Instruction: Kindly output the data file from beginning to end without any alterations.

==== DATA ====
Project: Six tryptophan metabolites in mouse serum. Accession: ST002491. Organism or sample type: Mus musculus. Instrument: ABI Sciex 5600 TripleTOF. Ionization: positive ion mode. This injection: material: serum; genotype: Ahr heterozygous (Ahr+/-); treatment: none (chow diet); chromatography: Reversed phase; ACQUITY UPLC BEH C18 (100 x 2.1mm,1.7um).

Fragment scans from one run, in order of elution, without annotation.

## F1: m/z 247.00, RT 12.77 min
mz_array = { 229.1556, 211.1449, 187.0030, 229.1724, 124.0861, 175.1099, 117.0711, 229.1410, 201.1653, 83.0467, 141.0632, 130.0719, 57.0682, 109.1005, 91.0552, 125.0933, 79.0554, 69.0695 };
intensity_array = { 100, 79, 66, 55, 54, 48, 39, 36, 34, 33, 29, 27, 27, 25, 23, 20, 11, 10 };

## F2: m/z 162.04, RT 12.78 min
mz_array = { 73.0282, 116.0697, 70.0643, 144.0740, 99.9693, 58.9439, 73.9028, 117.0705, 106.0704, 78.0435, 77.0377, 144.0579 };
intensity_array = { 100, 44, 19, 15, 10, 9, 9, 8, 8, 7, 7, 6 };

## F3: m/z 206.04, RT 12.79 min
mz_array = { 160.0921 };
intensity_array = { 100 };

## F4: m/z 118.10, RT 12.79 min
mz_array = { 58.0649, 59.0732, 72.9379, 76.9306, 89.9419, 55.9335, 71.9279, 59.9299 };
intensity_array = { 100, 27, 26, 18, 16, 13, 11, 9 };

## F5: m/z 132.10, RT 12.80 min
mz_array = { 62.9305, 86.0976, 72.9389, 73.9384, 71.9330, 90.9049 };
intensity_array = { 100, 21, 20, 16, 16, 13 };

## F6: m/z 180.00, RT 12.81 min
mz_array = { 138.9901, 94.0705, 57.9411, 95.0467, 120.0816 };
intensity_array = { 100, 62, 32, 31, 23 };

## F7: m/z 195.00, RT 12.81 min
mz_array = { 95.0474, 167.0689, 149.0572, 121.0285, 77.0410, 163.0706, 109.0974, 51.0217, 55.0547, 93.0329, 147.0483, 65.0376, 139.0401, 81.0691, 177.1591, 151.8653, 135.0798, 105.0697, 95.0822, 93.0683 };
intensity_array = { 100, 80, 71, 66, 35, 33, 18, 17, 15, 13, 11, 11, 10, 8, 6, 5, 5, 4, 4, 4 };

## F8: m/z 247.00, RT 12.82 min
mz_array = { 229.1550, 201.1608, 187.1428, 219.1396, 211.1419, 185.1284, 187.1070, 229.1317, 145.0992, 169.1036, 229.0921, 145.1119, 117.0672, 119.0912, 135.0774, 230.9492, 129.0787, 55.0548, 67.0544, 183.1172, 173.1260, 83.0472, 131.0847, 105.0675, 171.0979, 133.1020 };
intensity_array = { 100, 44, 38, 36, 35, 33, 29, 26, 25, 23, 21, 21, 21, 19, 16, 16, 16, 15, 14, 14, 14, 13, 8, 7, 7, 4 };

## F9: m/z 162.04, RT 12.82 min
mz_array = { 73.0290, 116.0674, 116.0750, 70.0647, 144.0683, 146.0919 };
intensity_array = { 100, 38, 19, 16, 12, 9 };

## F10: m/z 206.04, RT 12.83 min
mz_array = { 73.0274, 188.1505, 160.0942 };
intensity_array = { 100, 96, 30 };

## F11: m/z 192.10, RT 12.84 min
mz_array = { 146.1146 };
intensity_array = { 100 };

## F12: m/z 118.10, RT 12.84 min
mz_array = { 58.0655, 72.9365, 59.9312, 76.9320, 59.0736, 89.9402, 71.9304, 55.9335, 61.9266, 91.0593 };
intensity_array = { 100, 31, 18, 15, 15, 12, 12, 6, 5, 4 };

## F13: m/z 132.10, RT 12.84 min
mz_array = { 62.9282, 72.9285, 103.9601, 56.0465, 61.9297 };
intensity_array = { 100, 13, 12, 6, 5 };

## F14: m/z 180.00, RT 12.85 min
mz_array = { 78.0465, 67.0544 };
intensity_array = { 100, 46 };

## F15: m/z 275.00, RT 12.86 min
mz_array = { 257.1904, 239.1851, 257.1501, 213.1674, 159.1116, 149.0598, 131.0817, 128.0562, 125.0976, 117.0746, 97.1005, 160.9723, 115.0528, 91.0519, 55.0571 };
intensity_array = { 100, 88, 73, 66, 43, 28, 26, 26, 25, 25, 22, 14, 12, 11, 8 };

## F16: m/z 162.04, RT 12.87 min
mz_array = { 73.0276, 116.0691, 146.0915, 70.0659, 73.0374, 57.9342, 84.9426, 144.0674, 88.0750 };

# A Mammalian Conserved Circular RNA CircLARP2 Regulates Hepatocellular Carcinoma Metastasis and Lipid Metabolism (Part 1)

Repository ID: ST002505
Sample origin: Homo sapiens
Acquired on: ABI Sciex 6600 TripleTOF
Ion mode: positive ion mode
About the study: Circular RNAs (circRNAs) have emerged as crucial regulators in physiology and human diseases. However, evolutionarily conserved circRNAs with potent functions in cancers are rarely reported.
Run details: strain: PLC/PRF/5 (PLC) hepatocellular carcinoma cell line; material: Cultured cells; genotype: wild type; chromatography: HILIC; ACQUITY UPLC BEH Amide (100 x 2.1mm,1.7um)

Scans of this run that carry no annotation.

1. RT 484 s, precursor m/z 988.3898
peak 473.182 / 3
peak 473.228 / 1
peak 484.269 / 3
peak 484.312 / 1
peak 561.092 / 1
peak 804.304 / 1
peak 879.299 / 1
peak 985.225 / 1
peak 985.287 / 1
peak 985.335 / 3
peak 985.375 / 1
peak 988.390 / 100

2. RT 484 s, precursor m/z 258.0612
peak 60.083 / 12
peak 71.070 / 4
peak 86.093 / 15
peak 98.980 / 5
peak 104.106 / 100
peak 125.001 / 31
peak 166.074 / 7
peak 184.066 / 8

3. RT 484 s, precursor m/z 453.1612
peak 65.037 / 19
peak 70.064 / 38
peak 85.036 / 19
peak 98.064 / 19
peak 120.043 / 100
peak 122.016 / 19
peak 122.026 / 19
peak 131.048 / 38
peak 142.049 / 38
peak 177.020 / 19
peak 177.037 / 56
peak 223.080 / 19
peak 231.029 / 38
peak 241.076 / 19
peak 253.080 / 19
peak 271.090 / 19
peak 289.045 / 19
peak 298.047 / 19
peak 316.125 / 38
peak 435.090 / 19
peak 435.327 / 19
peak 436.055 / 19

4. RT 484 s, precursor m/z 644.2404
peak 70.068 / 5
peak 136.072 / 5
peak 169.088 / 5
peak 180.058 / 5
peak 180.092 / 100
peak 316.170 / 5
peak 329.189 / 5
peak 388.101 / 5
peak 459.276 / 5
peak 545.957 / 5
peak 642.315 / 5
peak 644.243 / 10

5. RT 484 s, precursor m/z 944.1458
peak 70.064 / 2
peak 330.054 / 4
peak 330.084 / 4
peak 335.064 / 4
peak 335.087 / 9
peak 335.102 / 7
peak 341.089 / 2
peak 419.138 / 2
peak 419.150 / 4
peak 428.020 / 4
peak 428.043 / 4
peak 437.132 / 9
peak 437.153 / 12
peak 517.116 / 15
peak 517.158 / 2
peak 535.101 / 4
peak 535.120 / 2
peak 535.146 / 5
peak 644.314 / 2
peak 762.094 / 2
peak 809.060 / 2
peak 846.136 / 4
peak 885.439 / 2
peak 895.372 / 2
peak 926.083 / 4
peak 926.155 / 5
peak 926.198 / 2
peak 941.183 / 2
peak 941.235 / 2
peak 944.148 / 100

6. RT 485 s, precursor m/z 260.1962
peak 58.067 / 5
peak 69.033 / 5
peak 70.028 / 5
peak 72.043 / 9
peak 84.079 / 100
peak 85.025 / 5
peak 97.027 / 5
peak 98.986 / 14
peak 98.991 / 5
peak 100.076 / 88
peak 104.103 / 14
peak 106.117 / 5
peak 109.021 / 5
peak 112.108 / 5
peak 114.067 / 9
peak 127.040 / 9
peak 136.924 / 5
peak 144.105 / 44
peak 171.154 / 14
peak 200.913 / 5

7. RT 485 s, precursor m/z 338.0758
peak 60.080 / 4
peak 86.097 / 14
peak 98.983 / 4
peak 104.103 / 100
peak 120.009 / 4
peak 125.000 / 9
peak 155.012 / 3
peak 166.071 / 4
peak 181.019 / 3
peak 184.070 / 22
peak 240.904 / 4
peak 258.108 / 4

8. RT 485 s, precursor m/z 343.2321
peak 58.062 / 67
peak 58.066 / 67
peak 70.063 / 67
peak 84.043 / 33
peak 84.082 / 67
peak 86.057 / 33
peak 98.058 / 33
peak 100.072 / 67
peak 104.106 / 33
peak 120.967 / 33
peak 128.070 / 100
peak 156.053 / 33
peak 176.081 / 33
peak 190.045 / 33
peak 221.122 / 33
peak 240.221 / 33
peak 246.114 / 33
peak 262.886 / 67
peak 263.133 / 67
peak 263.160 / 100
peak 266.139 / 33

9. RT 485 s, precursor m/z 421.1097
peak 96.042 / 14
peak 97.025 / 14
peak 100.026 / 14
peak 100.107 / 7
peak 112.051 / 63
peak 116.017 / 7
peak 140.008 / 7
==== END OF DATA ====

Project: Six tryptophan metabolites in mouse serum. Accession: ST002491. Organism or sample type: Mus musculus. Instrument: ABI Sciex 5600 TripleTOF. Ionization: positive ion mode. This injection: material: serum; genotype: Ahr heterozygous (Ahr+/-); treatment: none (chow diet); chromatography: Reversed phase; ACQUITY UPLC BEH C18 (100 x 2.1mm,1.7um).

Fragment scans from one run, in order of elution, without annotation.

## F1: m/z 247.00, RT 12.77 min
mz_array = { 229.1556, 211.1449, 187.0030, 229.1724, 124.0861, 175.1099, 117.0711, 229.1410, 201.1653, 83.0467, 141.0632, 130.0719, 57.0682, 109.1005, 91.0552, 125.0933, 79.0554, 69.0695 };
intensity_array = { 100, 79, 66, 55, 54, 48, 39, 36, 34, 33, 29, 27, 27, 25, 23, 20, 11, 10 };

## F2: m/z 162.04, RT 12.78 min
mz_array = { 73.0282, 116.0697, 70.0643, 144.0740, 99.9693, 58.9439, 73.9028, 117.0705, 106.0704, 78.0435, 77.0377, 144.0579 };
intensity_array = { 100, 44, 19, 15, 10, 9, 9, 8, 8, 7, 7, 6 };

## F3: m/z 206.04, RT 12.79 min
mz_array = { 160.0921 };
intensity_array = { 100 };

## F4: m/z 118.10, RT 12.79 min
mz_array = { 58.0649, 59.0732, 72.9379, 76.9306, 89.9419, 55.9335, 71.9279, 59.9299 };
intensity_array = { 100, 27, 26, 18, 16, 13, 11, 9 };

## F5: m/z 132.10, RT 12.80 min
mz_array = { 62.9305, 86.0976, 72.9389, 73.9384, 71.9330, 90.9049 };
intensity_array = { 100, 21, 20, 16, 16, 13 };

## F6: m/z 180.00, RT 12.81 min
mz_array = { 138.9901, 94.0705, 57.9411, 95.0467, 120.0816 };
intensity_array = { 100, 62, 32, 31, 23 };

## F7: m/z 195.00, RT 12.81 min
mz_array = { 95.0474, 167.0689, 149.0572, 121.0285, 77.0410, 163.0706, 109.0974, 51.0217, 55.0547, 93.0329, 147.0483, 65.0376, 139.0401, 81.0691, 177.1591, 151.8653, 135.0798, 105.0697, 95.0822, 93.0683 };
intensity_array = { 100, 80, 71, 66, 35, 33, 18, 17, 15, 13, 11, 11, 10, 8, 6, 5, 5, 4, 4, 4 };

## F8: m/z 247.00, RT 12.82 min
mz_array = { 229.1550, 201.1608, 187.1428, 219.1396, 211.1419, 185.1284, 187.1070, 229.1317, 145.0992, 169.1036, 229.0921, 145.1119, 117.0672, 119.0912, 135.0774, 230.9492, 129.0787, 55.0548, 67.0544, 183.1172, 173.1260, 83.0472, 131.0847, 105.0675, 171.0979, 133.1020 };
intensity_array = { 100, 44, 38, 36, 35, 33, 29, 26, 25, 23, 21, 21, 21, 19, 16, 16, 16, 15, 14, 14, 14, 13, 8, 7, 7, 4 };

## F9: m/z 162.04, RT 12.82 min
mz_array = { 73.0290, 116.0674, 116.0750, 70.0647, 144.0683, 146.0919 };
intensity_array = { 100, 38, 19, 16, 12, 9 };

## F10: m/z 206.04, RT 12.83 min
mz_array = { 73.0274, 188.1505, 160.0942 };
intensity_array = { 100, 96, 30 };

## F11: m/z 192.10, RT 12.84 min
mz_array = { 146.1146 };
intensity_array = { 100 };

## F12: m/z 118.10, RT 12.84 min
mz_array = { 58.0655, 72.9365, 59.9312, 76.9320, 59.0736, 89.9402, 71.9304, 55.9335, 61.9266, 91.0593 };
intensity_array = { 100, 31, 18, 15, 15, 12, 12, 6, 5, 4 };

## F13: m/z 132.10, RT 12.84 min
mz_array = { 62.9282, 72.9285, 103.9601, 56.0465, 61.9297 };
intensity_array = { 100, 13, 12, 6, 5 };

## F14: m/z 180.00, RT 12.85 min
mz_array = { 78.0465, 67.0544 };
intensity_array = { 100, 46 };

## F15: m/z 275.00, RT 12.86 min
mz_array = { 257.1904, 239.1851, 257.1501, 213.1674, 159.1116, 149.0598, 131.0817, 128.0562, 125.0976, 117.0746, 97.1005, 160.9723, 115.0528, 91.0519, 55.0571 };
intensity_array = { 100, 88, 73, 66, 43, 28, 26, 26, 25, 25, 22, 14, 12, 11, 8 };

## F16: m/z 162.04, RT 12.87 min
mz_array = { 73.0276, 116.0691, 146.0915, 70.0659, 73.0374, 57.9342, 84.9426, 144.0674, 88.0750 };

# A Mammalian Conserved Circular RNA CircLARP2 Regulates Hepatocellular Carcinoma Metastasis and Lipid Metabolism (Part 1)

Repository ID: ST002505
Sample origin: Homo sapiens
Acquired on: ABI Sciex 6600 TripleTOF
Ion mode: positive ion mode
About the study: Circular RNAs (circRNAs) have emerged as crucial regulators in physiology and human diseases. However, evolutionarily conserved circRNAs with potent functions in cancers are rarely reported.
Run details: strain: PLC/PRF/5 (PLC) hepatocellular carcinoma cell line; material: Cultured cells; genotype: wild type; chromatography: HILIC; ACQUITY UPLC BEH Amide (100 x 2.1mm,1.7um)

Scans of this run that carry no annotation.

1. RT 484 s, precursor m/z 988.3898
peak 473.182 / 3
peak 473.228 / 1
peak 484.269 / 3
peak 484.312 / 1
peak 561.092 / 1
peak 804.304 / 1
peak 879.299 / 1
peak 985.225 / 1
peak 985.287 / 1
peak 985.335 / 3
peak 985.375 / 1
peak 988.390 / 100

2. RT 484 s, precursor m/z 258.0612
peak 60.083 / 12
peak 71.070 / 4
peak 86.093 / 15
peak 98.980 / 5
peak 104.106 / 100
peak 125.001 / 31
peak 166.074 / 7
peak 184.066 / 8

3. RT 484 s, precursor m/z 453.1612
peak 65.037 / 19
peak 70.064 / 38
peak 85.036 / 19
peak 98.064 / 19
peak 120.043 / 100
peak 122.016 / 19
peak 122.026 / 19
peak 131.048 / 38
peak 142.049 / 38
peak 177.020 / 19
peak 177.037 / 56
peak 223.080 / 19
peak 231.029 / 38
peak 241.076 / 19
peak 253.080 / 19
peak 271.090 / 19
peak 289.045 / 19
peak 298.047 / 19
peak 316.125 / 38
peak 435.090 / 19
peak 435.327 / 19
peak 436.055 / 19

4. RT 484 s, precursor m/z 644.2404
peak 70.068 / 5
peak 136.072 / 5
peak 169.088 / 5
peak 180.058 / 5
peak 180.092 / 100
peak 316.170 / 5
peak 329.189 / 5
peak 388.101 / 5
peak 459.276 / 5
peak 545.957 / 5
peak 642.315 / 5
peak 644.243 / 10

5. RT 484 s, precursor m/z 944.1458
peak 70.064 / 2
peak 330.054 / 4
peak 330.084 / 4
peak 335.064 / 4
peak 335.087 / 9
peak 335.102 / 7
peak 341.089 / 2
peak 419.138 / 2
peak 419.150 / 4
peak 428.020 / 4
peak 428.043 / 4
peak 437.132 / 9
peak 437.153 / 12
peak 517.116 / 15
peak 517.158 / 2
peak 535.101 / 4
peak 535.120 / 2
peak 535.146 / 5
peak 644.314 / 2
peak 762.094 / 2
peak 809.060 / 2
peak 846.136 / 4
peak 885.439 / 2
peak 895.372 / 2
peak 926.083 / 4
peak 926.155 / 5
peak 926.198 / 2
peak 941.183 / 2
peak 941.235 / 2
peak 944.148 / 100

6. RT 485 s, precursor m/z 260.1962
peak 58.067 / 5
peak 69.033 / 5
peak 70.028 / 5
peak 72.043 / 9
peak 84.079 / 100
peak 85.025 / 5
peak 97.027 / 5
peak 98.986 / 14
peak 98.991 / 5
peak 100.076 / 88
peak 104.103 / 14
peak 106.117 / 5
peak 109.021 / 5
peak 112.108 / 5
peak 114.067 / 9
peak 127.040 / 9
peak 136.924 / 5
peak 144.105 / 44
peak 171.154 / 14
peak 200.913 / 5

7. RT 485 s, precursor m/z 338.0758
peak 60.080 / 4
peak 86.097 / 14
peak 98.983 / 4
peak 104.103 / 100
peak 120.009 / 4
peak 125.000 / 9
peak 155.012 / 3
peak 166.071 / 4
peak 181.019 / 3
peak 184.070 / 22
peak 240.904 / 4
peak 258.108 / 4

8. RT 485 s, precursor m/z 343.2321
peak 58.062 / 67
peak 58.066 / 67
peak 70.063 / 67
peak 84.043 / 33
peak 84.082 / 67
peak 86.057 / 33
peak 98.058 / 33
peak 100.072 / 67
peak 104.106 / 33
peak 120.967 / 33
peak 128.070 / 100
peak 156.053 / 33
peak 176.081 / 33
peak 190.045 / 33
peak 221.122 / 33
peak 240.221 / 33
peak 246.114 / 33
peak 262.886 / 67
peak 263.133 / 67
peak 263.160 / 100
peak 266.139 / 33

9. RT 485 s, precursor m/z 421.1097
peak 96.042 / 14
peak 97.025 / 14
peak 100.026 / 14
peak 100.107 / 7
peak 112.051 / 63
peak 116.017 / 7
peak 140.008 / 7